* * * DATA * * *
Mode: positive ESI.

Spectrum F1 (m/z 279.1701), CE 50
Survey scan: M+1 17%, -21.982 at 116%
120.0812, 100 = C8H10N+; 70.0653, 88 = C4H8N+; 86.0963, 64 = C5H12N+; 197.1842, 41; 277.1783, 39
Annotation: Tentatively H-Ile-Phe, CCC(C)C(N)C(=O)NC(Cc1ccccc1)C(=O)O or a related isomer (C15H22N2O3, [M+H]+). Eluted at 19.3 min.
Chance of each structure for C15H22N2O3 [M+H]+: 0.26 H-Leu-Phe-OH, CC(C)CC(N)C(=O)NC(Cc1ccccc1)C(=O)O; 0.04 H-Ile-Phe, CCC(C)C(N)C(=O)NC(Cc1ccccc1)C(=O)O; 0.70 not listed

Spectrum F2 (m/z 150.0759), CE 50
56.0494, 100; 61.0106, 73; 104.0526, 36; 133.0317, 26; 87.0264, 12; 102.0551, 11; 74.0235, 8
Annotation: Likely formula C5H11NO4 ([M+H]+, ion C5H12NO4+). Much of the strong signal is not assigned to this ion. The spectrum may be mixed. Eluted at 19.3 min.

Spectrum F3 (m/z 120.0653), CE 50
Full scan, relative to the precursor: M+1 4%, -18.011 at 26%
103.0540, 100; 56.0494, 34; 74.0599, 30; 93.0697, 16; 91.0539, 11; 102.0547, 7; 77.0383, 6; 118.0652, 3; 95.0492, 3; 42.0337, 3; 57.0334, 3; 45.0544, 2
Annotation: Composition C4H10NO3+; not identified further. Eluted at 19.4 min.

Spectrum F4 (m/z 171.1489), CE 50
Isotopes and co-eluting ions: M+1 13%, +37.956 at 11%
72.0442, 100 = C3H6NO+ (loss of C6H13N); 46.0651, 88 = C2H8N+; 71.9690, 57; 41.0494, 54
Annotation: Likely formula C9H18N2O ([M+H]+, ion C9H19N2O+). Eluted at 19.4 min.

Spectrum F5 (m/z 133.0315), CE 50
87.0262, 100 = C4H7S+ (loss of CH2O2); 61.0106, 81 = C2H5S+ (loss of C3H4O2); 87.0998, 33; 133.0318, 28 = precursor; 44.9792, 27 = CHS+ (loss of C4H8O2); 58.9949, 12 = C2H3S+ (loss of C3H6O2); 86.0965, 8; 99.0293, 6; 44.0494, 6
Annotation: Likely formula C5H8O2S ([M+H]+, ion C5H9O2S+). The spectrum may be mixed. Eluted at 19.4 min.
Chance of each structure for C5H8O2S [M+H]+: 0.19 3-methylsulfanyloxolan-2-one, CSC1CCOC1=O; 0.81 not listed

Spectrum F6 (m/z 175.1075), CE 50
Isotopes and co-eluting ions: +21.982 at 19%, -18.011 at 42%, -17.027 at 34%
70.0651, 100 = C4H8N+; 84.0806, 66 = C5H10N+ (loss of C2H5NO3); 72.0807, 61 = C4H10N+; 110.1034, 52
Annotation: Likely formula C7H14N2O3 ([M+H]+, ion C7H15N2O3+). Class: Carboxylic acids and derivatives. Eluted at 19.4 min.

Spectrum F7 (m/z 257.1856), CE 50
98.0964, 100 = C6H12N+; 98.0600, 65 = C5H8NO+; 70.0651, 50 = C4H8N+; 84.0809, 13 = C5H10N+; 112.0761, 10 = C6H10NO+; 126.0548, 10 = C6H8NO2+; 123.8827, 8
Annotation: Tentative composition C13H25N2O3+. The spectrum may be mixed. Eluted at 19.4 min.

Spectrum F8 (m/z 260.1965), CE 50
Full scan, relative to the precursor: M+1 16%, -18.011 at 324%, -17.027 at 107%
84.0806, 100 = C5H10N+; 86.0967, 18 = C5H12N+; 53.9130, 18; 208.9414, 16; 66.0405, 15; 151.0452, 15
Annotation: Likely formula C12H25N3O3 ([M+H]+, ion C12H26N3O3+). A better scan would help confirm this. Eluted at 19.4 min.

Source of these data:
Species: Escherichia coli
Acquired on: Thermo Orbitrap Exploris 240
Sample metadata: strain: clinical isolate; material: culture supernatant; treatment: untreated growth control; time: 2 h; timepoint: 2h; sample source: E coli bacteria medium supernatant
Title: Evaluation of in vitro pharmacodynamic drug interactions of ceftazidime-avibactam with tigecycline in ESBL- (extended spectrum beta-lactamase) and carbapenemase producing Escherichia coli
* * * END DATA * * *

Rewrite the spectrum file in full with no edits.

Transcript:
Mode: positive ESI.

Spectrum F1 (m/z 279.1701), CE 50
Survey scan: M+1 17%, -21.982 at 116%
120.0812, 100 = C8H10N+; 70.0653, 88 = C4H8N+; 86.0963, 64 = C5H12N+; 197.1842, 41; 277.1783, 39
Annotation: Tentatively H-Ile-Phe, CCC(C)C(N)C(=O)NC(Cc1ccccc1)C(=O)O or a related isomer (C15H22N2O3, [M+H]+). Eluted at 19.3 min.
Chance of each structure for C15H22N2O3 [M+H]+: 0.26 H-Leu-Phe-OH, CC(C)CC(N)C(=O)NC(Cc1ccccc1)C(=O)O; 0.04 H-Ile-Phe, CCC(C)C(N)C(=O)NC(Cc1ccccc1)C(=O)O; 0.70 not listed

Spectrum F2 (m/z 150.0759), CE 50
56.0494, 100; 61.0106, 73; 104.0526, 36; 133.0317, 26; 87.0264, 12; 102.0551, 11; 74.0235, 8
Annotation: Likely formula C5H11NO4 ([M+H]+, ion C5H12NO4+). Much of the strong signal is not assigned to this ion. The spectrum may be mixed. Eluted at 19.3 min.

Spectrum F3 (m/z 120.0653), CE 50
Full scan, relative to the precursor: M+1 4%, -18.011 at 26%
103.0540, 100; 56.0494, 34; 74.0599, 30; 93.0697, 16; 91.0539, 11; 102.0547, 7; 77.0383, 6; 118.0652, 3; 95.0492, 3; 42.0337, 3; 57.0334, 3; 45.0544, 2
Annotation: Composition C4H10NO3+; not identified further. Eluted at 19.4 min.

Spectrum F4 (m/z 171.1489), CE 50
Isotopes and co-eluting ions: M+1 13%, +37.956 at 11%
72.0442, 100 = C3H6NO+ (loss of C6H13N); 46.0651, 88 = C2H8N+; 71.9690, 57; 41.0494, 54
Annotation: Likely formula C9H18N2O ([M+H]+, ion C9H19N2O+). Eluted at 19.4 min.

Spectrum F5 (m/z 133.0315), CE 50
87.0262, 100 = C4H7S+ (loss of CH2O2); 61.0106, 81 = C2H5S+ (loss of C3H4O2); 87.0998, 33; 133.0318, 28 = precursor; 44.9792, 27 = CHS+ (loss of C4H8O2); 58.9949, 12 = C2H3S+ (loss of C3H6O2); 86.0965, 8; 99.0293, 6; 44.0494, 6
Annotation: Likely formula C5H8O2S ([M+H]+, ion C5H9O2S+). The spectrum may be mixed. Eluted at 19.4 min.
Chance of each structure for C5H8O2S [M+H]+: 0.19 3-methylsulfanyloxolan-2-one, CSC1CCOC1=O; 0.81 not listed

Spectrum F6 (m/z 175.1075), CE 50
Isotopes and co-eluting ions: +21.982 at 19%, -18.011 at 42%, -17.027 at 34%
70.0651, 100 = C4H8N+; 84.0806, 66 = C5H10N+ (loss of C2H5NO3); 72.0807, 61 = C4H10N+; 110.1034, 52
Annotation: Likely formula C7H14N2O3 ([M+H]+, ion C7H15N2O3+). Class: Carboxylic acids and derivatives. Eluted at 19.4 min.

Spectrum F7 (m/z 257.1856), CE 50
98.0964, 100 = C6H12N+; 98.0600, 65 = C5H8NO+; 70.0651, 50 = C4H8N+; 84.0809, 13 = C5H10N+; 112.0761, 10 = C6H10NO+; 126.0548, 10 = C6H8NO2+; 123.8827, 8
Annotation: Tentative composition C13H25N2O3+. The spectrum may be mixed. Eluted at 19.4 min.

Spectrum F8 (m/z 260.1965), CE 50
Full scan, relative to the precursor: M+1 16%, -18.011 at 324%, -17.027 at 107%
84.0806, 100 = C5H10N+; 86.0967, 18 = C5H12N+; 53.9130, 18; 208.9414, 16; 66.0405, 15; 151.0452, 15
Annotation: Likely formula C12H25N3O3 ([M+H]+, ion C12H26N3O3+). A better scan would help confirm this. Eluted at 19.4 min.

Source of these data:
Species: Escherichia coli
Acquired on: Thermo Orbitrap Exploris 240
Sample metadata: strain: clinical isolate; material: culture supernatant; treatment: untreated growth control; time: 2 h; timepoint: 2h; sample source: E coli bacteria medium supernatant
Title: Evaluation of in vitro pharmacodynamic drug interactions of ceftazidime-avibactam with tigecycline in ESBL- (extended spectrum beta-lactamase) and carbapenemase producing Escherichia coli